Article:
Funding for public schools, higher education, prisons and other state needs would be cut under a budget proposal released Monday by House Speaker Jeremy Gillam in anticipation of a possible legislative failure to reauthorize funding of the state's expanded Medicaid program in the coming fiscal session.
The speaker said the cuts would be necessary to fill a $122 million shortfall created from the state no longer accepting federal Medicaid dollars to purchase private health insurance for low-income Arkansans. Gillam, R-Judsonia, said he and Joint Budget Committee Co-chairman Rep. Lane Jean, R-Magnolia, put together the plan.
"We're all in this together. We're going to succeed as a state. We're going to fail as a state," Gillam told reporters at the state Capitol. "And any of the pain that should come about without Arkansas Works, we felt like should be shared equally in a responsible manner."
Gillam's and Gov. Asa Hutchinson's plans both would boost the states' general-revenue budget by $142.7 million to $5.33 billion in fiscal 2017, which starts July 1.
Gillam, who voted in last week's special session for legislation updating the Medicaid expansion's private option to a new form called Arkansas Works, said his plan would reallocate more than $100 million in the state's general budget largely to pay for shifting some people who are covered under the expansion to the traditional Medicaid program and pay for expected increases in uncompensated care expenses for state agencies such as the University of Arkansas for Medical Sciences.
His budget proposal would increase general-revenue funding to the state Department of Human Services by $166 million to $1.49 billion, including a $154.6 million increase to $1.13 billion for the Medicaid program. In contrast, Hutchinson proposed a $111 million general-revenue increase to $1.44 billion, including an $88 million increase for the Medicaid program to $1.06 million.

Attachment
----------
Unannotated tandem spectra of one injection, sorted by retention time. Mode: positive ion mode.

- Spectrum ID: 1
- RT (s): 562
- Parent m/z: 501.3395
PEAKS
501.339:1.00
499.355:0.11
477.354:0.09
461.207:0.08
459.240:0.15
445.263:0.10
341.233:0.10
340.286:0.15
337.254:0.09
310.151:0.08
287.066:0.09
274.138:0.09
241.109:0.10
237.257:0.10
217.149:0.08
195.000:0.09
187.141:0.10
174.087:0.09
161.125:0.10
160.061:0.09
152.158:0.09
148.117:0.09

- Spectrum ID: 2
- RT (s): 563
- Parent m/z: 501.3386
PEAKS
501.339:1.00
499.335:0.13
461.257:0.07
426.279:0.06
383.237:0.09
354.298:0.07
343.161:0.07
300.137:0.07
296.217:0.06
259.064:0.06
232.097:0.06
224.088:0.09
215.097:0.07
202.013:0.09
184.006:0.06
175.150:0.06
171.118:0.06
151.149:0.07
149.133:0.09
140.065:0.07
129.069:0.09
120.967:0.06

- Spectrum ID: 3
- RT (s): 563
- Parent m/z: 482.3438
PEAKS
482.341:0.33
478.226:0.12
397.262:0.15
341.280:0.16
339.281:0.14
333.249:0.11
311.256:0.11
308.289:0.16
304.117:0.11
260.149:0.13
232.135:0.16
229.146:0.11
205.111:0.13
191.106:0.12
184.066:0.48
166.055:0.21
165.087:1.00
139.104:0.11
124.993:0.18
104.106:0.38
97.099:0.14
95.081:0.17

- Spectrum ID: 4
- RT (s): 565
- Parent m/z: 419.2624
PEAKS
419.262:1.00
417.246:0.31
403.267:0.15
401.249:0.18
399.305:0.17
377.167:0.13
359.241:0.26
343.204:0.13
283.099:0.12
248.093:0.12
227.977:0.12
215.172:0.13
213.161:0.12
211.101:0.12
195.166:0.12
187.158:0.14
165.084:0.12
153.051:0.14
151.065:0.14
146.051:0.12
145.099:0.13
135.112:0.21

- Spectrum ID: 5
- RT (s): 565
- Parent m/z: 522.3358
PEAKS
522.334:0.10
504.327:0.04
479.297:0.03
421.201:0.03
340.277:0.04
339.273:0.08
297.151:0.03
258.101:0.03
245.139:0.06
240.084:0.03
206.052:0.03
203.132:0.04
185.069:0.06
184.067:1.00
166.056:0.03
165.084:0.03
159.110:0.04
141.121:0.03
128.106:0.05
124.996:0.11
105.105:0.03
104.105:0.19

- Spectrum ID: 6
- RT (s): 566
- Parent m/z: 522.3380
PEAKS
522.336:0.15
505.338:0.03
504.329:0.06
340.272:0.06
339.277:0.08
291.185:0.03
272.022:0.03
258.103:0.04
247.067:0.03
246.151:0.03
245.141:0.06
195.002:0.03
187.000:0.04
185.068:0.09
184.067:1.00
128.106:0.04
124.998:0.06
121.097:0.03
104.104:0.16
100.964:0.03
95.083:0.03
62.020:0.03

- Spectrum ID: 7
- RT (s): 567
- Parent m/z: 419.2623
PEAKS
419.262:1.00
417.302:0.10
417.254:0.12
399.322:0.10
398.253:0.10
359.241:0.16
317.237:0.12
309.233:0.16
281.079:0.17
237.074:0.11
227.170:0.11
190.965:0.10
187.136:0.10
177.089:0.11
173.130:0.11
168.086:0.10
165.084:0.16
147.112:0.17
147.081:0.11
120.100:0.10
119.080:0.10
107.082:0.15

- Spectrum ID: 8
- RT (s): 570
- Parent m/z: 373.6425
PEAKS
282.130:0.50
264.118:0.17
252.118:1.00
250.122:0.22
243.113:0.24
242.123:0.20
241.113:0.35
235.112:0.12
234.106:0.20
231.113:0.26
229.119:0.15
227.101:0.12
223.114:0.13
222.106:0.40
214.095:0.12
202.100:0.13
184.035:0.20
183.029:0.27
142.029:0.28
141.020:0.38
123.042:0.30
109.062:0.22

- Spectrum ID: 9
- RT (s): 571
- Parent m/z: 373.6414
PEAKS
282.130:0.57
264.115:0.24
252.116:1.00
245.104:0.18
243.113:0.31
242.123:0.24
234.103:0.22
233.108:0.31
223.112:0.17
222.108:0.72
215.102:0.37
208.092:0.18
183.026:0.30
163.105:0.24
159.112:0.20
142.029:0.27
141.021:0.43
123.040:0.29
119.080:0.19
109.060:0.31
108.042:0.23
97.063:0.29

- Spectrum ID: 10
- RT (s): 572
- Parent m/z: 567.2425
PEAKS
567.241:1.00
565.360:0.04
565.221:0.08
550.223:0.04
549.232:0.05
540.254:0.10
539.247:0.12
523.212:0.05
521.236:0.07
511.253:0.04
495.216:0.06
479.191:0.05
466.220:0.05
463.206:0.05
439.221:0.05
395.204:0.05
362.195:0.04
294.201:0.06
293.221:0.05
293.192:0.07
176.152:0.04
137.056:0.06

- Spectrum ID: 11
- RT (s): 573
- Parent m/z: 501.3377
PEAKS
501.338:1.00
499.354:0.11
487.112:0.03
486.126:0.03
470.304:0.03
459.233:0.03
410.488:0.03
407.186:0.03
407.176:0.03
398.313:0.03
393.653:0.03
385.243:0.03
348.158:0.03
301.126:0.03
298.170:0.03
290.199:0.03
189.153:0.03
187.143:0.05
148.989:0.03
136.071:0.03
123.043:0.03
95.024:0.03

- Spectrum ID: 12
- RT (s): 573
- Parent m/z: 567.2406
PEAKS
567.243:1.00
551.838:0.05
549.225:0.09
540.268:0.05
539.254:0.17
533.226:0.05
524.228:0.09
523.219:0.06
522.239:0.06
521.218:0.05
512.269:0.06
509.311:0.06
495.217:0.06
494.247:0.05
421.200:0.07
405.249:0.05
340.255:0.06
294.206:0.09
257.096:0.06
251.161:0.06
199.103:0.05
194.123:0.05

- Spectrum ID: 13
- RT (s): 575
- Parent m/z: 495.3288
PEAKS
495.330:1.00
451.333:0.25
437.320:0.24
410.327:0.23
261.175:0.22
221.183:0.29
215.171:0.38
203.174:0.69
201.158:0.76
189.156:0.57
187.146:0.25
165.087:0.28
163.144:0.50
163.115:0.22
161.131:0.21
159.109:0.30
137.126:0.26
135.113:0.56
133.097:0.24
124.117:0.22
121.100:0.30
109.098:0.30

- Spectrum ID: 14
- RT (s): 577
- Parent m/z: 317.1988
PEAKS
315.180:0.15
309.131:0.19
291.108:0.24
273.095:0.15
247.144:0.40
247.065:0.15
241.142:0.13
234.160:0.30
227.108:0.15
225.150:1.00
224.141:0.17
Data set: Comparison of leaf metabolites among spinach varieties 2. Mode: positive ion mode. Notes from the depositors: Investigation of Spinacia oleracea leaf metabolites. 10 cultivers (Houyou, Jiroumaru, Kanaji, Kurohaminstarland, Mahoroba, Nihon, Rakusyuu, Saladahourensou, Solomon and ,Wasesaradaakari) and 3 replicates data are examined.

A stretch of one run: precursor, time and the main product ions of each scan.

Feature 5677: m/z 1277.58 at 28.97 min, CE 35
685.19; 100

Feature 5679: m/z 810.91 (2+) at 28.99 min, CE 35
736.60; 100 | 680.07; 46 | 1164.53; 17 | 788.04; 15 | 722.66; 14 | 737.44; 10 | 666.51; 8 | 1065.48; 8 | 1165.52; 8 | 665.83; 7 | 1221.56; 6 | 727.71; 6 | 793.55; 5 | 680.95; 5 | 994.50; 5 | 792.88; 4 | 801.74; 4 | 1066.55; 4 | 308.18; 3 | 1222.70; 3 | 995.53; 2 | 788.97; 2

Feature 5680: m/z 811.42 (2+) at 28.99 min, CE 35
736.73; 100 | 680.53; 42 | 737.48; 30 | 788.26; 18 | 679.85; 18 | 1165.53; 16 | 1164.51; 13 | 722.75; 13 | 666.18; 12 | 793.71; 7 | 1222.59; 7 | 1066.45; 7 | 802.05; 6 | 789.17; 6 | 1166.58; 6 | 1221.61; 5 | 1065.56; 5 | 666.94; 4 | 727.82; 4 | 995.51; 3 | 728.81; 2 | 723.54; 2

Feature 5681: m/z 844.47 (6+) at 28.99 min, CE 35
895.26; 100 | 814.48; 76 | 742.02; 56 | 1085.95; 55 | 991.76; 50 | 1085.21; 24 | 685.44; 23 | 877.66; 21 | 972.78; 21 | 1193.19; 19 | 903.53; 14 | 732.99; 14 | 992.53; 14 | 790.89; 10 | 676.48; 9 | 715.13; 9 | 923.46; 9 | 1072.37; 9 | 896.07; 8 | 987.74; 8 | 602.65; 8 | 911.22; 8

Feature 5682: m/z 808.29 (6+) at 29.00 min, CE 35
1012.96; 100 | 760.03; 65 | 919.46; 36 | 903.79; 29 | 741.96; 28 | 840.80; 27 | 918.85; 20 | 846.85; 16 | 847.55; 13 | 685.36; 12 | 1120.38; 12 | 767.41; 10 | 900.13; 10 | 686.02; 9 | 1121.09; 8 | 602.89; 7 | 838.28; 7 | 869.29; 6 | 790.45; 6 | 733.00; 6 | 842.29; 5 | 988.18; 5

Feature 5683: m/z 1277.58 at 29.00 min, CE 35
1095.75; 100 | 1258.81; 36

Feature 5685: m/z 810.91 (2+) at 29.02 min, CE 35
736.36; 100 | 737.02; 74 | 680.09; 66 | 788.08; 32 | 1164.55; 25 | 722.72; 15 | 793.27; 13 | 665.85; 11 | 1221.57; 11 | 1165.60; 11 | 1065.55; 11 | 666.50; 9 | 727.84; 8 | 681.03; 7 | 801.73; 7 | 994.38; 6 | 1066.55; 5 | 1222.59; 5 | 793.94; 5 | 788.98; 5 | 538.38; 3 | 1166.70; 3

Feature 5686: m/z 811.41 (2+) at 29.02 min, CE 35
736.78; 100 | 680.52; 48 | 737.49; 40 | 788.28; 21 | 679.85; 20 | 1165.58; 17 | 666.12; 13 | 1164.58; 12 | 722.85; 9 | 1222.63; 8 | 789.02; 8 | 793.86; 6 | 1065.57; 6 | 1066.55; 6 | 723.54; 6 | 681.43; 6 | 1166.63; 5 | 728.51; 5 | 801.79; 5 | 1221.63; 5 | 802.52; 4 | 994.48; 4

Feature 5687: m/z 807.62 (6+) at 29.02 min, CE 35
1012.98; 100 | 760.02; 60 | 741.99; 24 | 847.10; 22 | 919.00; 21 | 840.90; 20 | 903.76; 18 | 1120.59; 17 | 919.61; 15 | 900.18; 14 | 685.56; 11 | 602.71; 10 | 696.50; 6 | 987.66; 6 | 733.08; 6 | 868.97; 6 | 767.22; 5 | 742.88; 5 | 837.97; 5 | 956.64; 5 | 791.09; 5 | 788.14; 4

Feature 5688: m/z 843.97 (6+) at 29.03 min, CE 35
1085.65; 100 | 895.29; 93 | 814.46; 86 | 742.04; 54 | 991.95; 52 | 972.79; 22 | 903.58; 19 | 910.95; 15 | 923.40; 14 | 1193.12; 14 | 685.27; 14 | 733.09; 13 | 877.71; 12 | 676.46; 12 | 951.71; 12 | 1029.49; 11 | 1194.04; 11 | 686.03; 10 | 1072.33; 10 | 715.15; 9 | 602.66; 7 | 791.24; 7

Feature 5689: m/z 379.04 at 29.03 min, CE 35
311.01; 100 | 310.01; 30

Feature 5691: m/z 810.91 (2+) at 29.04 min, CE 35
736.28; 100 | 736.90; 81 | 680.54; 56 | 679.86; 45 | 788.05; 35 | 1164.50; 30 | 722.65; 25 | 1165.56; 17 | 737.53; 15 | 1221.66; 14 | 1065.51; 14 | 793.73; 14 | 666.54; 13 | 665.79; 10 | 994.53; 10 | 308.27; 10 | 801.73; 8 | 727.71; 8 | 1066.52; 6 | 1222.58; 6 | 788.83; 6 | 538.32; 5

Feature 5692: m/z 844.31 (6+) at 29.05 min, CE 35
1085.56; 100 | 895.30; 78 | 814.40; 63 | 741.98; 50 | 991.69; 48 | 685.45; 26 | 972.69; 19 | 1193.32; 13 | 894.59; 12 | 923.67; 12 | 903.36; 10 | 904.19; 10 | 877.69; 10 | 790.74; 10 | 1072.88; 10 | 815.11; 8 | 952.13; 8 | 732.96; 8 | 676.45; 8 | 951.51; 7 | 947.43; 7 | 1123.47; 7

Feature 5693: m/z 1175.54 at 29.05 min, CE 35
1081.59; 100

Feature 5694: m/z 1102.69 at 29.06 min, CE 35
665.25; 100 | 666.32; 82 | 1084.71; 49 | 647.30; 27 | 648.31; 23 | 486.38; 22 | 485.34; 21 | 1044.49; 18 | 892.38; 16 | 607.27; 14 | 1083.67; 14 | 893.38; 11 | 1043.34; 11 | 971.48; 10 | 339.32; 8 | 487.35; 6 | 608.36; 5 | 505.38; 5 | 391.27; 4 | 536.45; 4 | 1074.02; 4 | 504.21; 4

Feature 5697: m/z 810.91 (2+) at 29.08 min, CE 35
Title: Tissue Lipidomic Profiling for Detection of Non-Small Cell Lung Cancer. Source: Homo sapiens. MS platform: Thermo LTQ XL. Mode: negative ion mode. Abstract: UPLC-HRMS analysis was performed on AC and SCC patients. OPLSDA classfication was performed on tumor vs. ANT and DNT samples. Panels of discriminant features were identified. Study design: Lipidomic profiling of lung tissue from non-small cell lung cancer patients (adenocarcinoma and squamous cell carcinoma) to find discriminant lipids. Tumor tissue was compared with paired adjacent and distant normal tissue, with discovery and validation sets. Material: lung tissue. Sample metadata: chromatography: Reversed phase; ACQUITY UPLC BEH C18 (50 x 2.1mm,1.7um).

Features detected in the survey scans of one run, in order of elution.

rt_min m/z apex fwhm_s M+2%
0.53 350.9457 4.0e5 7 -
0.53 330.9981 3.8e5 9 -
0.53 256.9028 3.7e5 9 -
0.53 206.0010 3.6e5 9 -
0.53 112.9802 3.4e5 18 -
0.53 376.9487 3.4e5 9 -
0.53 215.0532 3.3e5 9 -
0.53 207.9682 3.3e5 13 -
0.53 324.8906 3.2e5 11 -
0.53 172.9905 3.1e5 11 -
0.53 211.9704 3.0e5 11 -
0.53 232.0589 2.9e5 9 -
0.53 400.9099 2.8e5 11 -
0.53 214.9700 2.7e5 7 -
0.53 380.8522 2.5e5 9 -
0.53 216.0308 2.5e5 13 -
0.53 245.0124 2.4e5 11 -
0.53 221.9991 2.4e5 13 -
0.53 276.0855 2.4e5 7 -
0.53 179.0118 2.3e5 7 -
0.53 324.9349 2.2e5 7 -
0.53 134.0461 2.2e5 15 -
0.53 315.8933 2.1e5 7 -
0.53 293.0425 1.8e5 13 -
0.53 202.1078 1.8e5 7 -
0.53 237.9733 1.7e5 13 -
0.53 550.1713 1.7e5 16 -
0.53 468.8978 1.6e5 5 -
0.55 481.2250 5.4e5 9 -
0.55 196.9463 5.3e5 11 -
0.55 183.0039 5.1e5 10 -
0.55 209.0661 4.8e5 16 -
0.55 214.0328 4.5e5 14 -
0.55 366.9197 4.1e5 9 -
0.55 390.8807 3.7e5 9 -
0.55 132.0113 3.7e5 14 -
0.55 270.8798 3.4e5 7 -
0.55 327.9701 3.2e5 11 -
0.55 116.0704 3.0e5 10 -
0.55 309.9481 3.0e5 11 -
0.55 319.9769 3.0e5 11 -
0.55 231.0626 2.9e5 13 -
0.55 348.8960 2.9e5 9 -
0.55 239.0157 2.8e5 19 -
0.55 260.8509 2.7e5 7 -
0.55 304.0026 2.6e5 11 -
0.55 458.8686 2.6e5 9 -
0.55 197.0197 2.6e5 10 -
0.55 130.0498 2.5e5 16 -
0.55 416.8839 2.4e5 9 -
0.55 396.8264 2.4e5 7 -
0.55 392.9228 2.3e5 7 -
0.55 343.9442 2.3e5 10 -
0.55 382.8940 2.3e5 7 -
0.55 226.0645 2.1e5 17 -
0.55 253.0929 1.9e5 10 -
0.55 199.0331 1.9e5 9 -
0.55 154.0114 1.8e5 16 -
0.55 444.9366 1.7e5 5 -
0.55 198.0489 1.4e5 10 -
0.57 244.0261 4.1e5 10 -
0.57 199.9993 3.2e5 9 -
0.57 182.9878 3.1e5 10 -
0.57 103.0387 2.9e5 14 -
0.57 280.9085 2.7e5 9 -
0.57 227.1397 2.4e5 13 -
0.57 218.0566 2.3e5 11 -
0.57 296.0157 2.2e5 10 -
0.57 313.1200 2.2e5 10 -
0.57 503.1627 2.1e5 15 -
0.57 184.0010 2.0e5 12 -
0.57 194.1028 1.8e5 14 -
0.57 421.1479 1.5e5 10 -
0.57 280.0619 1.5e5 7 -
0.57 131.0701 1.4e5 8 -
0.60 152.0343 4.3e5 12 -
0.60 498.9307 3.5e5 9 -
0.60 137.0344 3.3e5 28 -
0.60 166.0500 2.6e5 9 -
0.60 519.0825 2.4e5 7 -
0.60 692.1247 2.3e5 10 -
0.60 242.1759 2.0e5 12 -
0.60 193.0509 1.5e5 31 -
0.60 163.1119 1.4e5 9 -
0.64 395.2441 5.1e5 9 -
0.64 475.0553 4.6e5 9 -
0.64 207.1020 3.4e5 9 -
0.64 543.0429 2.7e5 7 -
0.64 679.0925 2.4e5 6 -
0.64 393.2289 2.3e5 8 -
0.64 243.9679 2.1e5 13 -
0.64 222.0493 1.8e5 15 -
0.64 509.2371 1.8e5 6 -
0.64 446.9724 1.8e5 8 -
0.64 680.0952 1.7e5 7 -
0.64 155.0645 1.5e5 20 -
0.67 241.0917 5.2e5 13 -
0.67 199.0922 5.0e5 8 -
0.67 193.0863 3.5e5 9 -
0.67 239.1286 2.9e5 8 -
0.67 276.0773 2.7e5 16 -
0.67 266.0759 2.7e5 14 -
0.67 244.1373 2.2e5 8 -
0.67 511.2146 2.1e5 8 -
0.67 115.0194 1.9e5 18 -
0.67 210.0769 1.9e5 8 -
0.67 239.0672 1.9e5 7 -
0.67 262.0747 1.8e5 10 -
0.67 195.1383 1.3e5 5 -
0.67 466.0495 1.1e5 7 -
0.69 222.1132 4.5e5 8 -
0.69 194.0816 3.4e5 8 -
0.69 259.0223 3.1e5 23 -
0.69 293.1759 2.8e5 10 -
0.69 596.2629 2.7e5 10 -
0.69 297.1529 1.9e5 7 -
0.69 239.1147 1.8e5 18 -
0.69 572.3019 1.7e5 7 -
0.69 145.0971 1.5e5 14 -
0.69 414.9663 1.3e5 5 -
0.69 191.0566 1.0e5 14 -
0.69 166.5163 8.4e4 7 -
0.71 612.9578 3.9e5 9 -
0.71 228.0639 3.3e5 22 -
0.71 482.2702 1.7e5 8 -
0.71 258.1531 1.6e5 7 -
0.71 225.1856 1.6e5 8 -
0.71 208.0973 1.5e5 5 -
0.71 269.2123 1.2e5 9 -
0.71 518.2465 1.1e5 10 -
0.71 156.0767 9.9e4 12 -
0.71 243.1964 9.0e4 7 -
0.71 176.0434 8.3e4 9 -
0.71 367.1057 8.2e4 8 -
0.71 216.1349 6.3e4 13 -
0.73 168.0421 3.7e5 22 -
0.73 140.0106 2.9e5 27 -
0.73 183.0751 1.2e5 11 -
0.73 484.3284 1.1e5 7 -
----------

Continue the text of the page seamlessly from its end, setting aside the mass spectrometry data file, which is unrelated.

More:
Gillam's plan includes $14.6 million in funds for increased uncompensated care costs at the University of Arkansas for Medical Sciences, where Chancellor Dan Rahn has warned that UAMS faces additional uncompensated care costs of $65 million a year if the Medicaid expansion isn't reauthorized.
Some Medicaid-expansion opponents said they didn't believe the numbers.
"We're going through budget scares," said Sen. Alan Clark, R-Lonsdale. "That's what we're going through."
Clark was one of 10 senators who voted against Arkansas Works during a special session last week. He said he would vote against the Medical Services Division appropriation, which includes funding for Arkansas Works, during the fiscal session that starts Wednesday. The division is part of the Human Services Department.
"The whole idea here is to scare folks so they'll call me and tell me that we have to take that $1.6 billion from the federal government," Clark said.
Clark said he believes that there are enough surplus funds to make up for any losses from dropping the Medicaid expansion.
Sen. Bryan King, R-Green Forest, said Gillam's projections don't affect his opposition to funding Hutchinson's revamping of the state's private option.
King said he is for trimming the size of state government and isn't afraid to go forward with some ideas of his own. He said that Gillam, Hutchinson and others have "framed" the issue in a way that doesn't reflect reality.